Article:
Dwight D. Eisenhower photo

Veto of Bill for the Relief of Ralston Edward Harry.

July 03, 1954

To the House of Representatives:

I am returning herewith without my approval H.R. 3350, 83d Congress, "An Act for the relief of Ralston Edward Harry."

This bill proposes to extend to Ralston Edward Harry, a United States citizen, who served in the Canadian Air Force during World War II, the same medical, hospital, and domiciliary care as that to which honorably discharged persons who served in the Armed Forces of the United States from September 1941 to July 1945 are entitled.

Mr. Harry did not serve in the Armed Forces of the United States. On May 14, 1949, four years after his discharge from the Canadian Air Force, Mr. Harry sustained severe injuries in an automobile accident which have and will continue to necessitate extensive medical care and hospitalization.

Under existing law the Veterans' Administration is authorized to enter into reciprocal agreements with our World War II allies to provide medical treatment and hospital care for their veterans upon a reimbursable basis and at the request of the government concerned. Although such an agreement has been entered into with the government of Canada, the Canadian authorities have advised that he has been afforded all the benefits of their laws and is not eligible for further treatment.

The committees of Congress which considered H.R. 3350, agree that Mr. Harry is not eligible for United States veterans' benefits. A majority of both committees recommended favorable consideration of the bill, however, upon the ground that Mr. Harry served honorably with the Royal Canadian Air Force and attempted to transfer to the Armed Forces of the United States upon its entry in the war.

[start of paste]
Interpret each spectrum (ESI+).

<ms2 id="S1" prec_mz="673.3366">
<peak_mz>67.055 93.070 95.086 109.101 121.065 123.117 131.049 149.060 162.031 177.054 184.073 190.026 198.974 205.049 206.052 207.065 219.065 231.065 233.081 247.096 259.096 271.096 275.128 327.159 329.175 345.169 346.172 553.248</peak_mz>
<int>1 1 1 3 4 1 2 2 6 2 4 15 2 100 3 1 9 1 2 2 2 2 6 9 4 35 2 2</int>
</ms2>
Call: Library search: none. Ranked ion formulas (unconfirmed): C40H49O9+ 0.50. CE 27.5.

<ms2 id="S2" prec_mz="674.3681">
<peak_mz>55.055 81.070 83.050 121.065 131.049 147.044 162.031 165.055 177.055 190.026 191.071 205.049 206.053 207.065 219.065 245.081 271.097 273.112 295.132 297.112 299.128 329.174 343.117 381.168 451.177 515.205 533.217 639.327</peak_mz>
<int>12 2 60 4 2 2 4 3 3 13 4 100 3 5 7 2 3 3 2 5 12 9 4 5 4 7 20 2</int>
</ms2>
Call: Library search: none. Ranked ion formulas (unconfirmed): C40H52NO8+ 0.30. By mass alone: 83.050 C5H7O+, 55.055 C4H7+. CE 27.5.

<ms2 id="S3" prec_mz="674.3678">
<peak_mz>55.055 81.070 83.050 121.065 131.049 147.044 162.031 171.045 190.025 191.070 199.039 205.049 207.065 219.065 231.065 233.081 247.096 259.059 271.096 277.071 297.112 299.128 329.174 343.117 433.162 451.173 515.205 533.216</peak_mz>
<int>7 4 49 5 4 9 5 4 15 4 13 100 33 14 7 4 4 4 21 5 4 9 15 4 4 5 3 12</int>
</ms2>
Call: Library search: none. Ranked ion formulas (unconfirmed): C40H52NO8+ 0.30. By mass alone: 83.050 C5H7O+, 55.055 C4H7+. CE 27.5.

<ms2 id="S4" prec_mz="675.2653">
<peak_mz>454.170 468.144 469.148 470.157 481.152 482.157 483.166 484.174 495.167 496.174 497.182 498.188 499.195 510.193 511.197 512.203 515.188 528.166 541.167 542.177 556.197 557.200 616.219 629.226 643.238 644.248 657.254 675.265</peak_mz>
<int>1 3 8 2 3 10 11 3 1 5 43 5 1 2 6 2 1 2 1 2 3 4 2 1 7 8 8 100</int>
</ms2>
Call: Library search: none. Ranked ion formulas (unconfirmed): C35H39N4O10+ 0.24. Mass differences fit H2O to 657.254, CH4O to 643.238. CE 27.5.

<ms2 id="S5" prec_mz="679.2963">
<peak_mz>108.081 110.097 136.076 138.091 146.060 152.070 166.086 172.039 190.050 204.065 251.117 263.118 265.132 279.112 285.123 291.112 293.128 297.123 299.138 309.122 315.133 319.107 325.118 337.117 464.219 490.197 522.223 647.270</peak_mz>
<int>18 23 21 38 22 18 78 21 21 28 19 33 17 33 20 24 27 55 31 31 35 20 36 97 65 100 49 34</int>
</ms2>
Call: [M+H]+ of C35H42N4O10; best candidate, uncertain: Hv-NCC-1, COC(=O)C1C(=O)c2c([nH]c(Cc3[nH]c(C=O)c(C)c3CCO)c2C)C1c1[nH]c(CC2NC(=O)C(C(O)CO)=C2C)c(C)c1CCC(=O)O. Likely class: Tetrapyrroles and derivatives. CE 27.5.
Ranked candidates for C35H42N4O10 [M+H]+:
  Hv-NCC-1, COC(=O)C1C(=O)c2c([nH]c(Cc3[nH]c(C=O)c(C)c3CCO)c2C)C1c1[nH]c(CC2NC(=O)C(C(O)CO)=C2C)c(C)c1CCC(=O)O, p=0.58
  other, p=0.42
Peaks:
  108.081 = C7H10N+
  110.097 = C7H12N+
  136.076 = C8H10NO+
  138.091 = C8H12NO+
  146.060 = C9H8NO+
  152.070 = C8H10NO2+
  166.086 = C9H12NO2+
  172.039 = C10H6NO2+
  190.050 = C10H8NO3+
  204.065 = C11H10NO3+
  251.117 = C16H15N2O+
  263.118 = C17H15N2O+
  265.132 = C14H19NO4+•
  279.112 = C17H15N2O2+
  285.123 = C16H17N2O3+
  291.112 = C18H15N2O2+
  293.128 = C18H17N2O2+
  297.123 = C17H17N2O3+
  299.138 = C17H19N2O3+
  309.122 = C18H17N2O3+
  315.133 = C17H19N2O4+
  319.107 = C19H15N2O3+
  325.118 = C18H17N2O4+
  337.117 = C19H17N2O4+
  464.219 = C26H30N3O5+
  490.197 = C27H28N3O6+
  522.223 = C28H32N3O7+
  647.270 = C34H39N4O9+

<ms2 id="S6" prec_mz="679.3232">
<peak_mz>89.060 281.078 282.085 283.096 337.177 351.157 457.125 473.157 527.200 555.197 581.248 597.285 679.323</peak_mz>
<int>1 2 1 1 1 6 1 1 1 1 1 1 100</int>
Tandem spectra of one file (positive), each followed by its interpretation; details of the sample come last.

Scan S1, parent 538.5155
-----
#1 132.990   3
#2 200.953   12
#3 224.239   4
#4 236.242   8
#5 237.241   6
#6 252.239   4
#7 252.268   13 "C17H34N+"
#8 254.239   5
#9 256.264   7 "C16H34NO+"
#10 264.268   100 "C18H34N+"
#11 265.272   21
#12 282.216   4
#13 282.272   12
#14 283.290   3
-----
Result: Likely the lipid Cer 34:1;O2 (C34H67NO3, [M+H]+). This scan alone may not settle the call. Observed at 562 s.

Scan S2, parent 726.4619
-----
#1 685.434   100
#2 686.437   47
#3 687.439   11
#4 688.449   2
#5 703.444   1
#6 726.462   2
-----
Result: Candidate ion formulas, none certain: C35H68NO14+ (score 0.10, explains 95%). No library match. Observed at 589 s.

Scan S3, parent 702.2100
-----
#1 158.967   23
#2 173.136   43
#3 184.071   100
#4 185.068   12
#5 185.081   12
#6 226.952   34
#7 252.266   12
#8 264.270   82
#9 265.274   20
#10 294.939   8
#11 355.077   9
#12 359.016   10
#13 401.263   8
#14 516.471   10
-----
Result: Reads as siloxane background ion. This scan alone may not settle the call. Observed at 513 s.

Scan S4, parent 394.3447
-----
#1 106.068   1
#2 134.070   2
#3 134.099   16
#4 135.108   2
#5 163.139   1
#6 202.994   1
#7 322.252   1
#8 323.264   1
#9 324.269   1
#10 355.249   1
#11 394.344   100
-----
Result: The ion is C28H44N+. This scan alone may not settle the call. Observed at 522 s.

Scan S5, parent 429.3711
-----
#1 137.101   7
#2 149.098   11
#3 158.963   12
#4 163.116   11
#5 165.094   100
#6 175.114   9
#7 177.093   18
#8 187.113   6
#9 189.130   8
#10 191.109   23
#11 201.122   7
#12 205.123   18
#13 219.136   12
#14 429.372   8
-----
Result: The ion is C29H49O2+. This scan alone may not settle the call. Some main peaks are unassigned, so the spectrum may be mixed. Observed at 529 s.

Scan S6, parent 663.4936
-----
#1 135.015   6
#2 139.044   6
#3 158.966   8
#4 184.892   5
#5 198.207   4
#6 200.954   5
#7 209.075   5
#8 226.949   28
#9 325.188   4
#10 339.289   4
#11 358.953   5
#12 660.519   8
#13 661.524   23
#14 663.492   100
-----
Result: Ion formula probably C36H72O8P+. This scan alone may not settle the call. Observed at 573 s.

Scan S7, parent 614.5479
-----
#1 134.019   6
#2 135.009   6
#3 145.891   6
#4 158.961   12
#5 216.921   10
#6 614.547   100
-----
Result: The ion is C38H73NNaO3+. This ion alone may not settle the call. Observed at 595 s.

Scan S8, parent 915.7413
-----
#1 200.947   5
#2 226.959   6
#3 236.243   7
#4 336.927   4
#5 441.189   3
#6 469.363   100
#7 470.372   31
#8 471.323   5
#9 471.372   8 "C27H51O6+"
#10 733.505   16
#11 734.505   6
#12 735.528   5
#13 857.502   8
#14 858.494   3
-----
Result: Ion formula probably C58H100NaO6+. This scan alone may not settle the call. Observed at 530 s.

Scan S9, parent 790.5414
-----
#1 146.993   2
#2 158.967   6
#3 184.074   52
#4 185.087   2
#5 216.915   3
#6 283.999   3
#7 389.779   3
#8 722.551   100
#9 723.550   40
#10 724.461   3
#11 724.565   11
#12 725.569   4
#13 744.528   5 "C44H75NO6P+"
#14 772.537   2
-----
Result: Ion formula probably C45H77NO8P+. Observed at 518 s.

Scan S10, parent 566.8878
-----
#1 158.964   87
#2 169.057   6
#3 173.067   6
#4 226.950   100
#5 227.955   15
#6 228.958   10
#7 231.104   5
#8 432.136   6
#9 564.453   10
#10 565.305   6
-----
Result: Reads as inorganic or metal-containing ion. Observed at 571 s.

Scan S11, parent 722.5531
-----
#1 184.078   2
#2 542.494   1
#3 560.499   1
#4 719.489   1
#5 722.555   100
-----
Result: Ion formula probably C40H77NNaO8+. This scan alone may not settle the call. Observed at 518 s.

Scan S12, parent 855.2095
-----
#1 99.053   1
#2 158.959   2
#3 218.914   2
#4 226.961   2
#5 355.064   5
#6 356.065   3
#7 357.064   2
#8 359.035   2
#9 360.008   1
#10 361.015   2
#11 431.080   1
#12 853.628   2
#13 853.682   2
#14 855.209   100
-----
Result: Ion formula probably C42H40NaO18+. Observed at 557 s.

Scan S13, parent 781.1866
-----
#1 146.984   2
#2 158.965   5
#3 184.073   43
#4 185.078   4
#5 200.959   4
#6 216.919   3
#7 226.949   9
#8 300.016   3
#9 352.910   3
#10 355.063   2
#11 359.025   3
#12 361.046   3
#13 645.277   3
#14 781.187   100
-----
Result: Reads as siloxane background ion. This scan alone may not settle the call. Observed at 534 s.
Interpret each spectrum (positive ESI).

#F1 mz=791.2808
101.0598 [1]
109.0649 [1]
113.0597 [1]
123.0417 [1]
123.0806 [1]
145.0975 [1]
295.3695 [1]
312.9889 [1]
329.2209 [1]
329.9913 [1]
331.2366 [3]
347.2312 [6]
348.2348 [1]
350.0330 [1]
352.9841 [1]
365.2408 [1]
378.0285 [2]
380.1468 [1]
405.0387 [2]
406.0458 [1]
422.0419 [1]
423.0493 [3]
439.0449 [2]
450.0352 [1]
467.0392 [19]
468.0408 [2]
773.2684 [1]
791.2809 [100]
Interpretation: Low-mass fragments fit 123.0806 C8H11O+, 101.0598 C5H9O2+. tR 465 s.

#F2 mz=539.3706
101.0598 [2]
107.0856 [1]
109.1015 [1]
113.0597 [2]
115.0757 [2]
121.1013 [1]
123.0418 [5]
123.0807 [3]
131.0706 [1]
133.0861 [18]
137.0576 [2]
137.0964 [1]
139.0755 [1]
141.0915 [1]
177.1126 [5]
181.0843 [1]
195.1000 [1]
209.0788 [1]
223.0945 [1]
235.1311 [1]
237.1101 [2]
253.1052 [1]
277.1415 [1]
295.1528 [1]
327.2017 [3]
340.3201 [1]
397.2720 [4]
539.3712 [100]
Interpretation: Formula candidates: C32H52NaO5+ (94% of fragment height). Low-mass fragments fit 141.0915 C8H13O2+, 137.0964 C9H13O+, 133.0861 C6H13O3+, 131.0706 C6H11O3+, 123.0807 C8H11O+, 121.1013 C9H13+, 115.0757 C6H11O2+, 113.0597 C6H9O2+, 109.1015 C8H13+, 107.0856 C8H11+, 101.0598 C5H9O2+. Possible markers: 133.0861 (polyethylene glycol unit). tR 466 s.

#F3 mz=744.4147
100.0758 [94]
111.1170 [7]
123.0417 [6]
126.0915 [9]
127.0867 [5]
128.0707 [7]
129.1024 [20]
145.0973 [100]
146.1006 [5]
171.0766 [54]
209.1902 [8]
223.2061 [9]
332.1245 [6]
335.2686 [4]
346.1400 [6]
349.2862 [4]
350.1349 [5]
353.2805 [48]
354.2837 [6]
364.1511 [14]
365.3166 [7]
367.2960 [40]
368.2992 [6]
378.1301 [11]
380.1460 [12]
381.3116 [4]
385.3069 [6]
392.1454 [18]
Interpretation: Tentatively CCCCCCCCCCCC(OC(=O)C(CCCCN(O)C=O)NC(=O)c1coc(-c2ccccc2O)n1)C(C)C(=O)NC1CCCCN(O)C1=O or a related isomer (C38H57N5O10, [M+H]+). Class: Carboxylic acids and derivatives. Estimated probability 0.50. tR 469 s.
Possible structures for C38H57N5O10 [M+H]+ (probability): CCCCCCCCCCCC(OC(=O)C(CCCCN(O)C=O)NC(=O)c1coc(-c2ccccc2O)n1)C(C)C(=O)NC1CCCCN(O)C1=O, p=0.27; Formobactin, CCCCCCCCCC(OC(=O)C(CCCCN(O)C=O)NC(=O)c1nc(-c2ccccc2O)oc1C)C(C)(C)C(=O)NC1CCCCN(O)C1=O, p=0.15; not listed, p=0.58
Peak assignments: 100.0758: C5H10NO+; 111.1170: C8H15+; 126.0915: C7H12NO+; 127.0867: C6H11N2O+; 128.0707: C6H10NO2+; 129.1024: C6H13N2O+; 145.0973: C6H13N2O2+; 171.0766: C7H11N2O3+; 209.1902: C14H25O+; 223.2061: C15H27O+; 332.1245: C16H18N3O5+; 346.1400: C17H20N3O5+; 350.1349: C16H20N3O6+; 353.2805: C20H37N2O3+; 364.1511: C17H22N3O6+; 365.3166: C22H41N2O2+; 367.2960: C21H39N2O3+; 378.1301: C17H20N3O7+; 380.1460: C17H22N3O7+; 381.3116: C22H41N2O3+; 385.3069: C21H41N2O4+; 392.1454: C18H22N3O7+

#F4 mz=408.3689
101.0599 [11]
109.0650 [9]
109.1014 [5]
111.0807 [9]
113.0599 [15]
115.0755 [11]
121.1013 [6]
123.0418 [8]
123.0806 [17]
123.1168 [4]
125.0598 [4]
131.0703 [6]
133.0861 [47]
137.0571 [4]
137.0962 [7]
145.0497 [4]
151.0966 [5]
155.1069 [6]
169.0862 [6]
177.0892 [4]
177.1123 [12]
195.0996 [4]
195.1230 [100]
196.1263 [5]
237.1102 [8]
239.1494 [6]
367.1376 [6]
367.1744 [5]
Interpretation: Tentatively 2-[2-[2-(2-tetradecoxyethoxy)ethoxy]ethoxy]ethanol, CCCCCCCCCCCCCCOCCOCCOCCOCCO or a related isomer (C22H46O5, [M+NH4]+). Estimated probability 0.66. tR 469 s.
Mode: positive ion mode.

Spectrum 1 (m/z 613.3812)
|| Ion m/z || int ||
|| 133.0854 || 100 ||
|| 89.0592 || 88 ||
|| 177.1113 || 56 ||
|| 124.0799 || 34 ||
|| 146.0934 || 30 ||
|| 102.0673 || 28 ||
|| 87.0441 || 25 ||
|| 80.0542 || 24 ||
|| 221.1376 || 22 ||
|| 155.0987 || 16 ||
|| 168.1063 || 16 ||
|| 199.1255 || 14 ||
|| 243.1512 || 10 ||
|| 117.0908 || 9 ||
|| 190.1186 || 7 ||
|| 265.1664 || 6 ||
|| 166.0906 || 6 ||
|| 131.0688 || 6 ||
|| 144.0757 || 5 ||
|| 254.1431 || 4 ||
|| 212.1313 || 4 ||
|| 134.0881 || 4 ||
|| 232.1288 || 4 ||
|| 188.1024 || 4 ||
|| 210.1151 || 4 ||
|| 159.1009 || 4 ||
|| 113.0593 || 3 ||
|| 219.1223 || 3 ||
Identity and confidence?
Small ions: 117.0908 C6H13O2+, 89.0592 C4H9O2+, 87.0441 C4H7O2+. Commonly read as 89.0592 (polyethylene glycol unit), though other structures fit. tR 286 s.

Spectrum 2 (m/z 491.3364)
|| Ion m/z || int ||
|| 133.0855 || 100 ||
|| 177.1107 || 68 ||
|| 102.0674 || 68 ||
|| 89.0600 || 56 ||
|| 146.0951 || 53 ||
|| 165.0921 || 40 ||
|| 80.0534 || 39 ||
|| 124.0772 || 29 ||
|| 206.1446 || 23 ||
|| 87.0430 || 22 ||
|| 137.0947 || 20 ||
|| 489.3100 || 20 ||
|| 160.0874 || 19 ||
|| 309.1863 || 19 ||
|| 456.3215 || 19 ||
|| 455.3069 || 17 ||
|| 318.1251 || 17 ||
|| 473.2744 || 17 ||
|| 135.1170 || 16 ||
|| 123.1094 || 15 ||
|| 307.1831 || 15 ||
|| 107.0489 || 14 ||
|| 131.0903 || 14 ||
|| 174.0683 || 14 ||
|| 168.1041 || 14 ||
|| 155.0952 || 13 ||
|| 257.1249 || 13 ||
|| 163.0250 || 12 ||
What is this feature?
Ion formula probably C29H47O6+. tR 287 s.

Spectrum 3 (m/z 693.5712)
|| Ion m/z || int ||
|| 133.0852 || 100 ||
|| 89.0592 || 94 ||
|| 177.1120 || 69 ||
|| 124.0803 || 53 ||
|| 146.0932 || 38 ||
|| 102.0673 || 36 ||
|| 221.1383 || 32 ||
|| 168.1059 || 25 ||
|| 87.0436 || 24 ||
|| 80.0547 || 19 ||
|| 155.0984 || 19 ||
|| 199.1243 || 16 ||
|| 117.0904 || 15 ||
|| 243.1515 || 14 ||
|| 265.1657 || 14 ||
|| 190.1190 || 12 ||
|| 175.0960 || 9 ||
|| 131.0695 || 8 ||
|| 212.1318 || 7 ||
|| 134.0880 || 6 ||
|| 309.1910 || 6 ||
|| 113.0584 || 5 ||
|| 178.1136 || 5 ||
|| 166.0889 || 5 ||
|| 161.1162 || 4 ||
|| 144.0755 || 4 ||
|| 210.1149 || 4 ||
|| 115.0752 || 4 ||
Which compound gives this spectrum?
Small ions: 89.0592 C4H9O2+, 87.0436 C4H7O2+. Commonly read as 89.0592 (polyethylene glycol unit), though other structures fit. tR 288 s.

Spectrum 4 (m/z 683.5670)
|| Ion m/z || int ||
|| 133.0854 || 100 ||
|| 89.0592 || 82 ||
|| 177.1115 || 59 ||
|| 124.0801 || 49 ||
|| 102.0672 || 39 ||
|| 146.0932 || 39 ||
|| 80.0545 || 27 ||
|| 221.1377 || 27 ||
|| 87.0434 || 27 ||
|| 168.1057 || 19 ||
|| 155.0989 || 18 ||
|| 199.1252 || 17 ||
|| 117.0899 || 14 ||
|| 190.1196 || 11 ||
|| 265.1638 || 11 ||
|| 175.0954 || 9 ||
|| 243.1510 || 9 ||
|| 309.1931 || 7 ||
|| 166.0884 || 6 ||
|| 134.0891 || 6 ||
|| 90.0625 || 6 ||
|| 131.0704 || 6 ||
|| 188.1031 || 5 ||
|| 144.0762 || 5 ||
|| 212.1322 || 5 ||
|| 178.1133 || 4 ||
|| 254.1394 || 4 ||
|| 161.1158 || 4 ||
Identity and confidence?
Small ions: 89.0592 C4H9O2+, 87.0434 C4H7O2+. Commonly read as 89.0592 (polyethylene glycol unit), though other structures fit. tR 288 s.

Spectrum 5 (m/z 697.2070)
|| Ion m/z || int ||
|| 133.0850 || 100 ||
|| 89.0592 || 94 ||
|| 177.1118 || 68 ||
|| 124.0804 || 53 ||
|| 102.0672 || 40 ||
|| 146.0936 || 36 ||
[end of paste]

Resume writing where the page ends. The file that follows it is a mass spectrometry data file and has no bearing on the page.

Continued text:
I am advised that many thousands of United States citizens served in the armed forces of governments associated or allied with the United States in World War II. As the minority views of the Congressional committees indicate, approval of this bill would obviously be discriminatory against such veterans who have also returned to the United States and would constitute a far-reaching precedent.

Although I deeply sympathize with Mr. Harry's need, sympathy should not be permitted to abrogate the principles and rules of administration prescribed in the general law. As I have stated in the past, uniformity and equality of treatment to all who are similarly situated must be the steadfast rule if the federal programs for veterans and their beneficiaries are to be operated successfully.

Heeding the special plea or the emotional appeal of hardship cases would eventually destroy the effectiveness of these programs. Approval of HR 3350 would not be in keeping with these principles.


Dwight D. Eisenhower, Veto of Bill for the Relief of Ralston Edward Harry. Online by Gerhard Peters and John T. Woolley, The American Presidency Project https://www.presidency.ucsb.edu/node/232268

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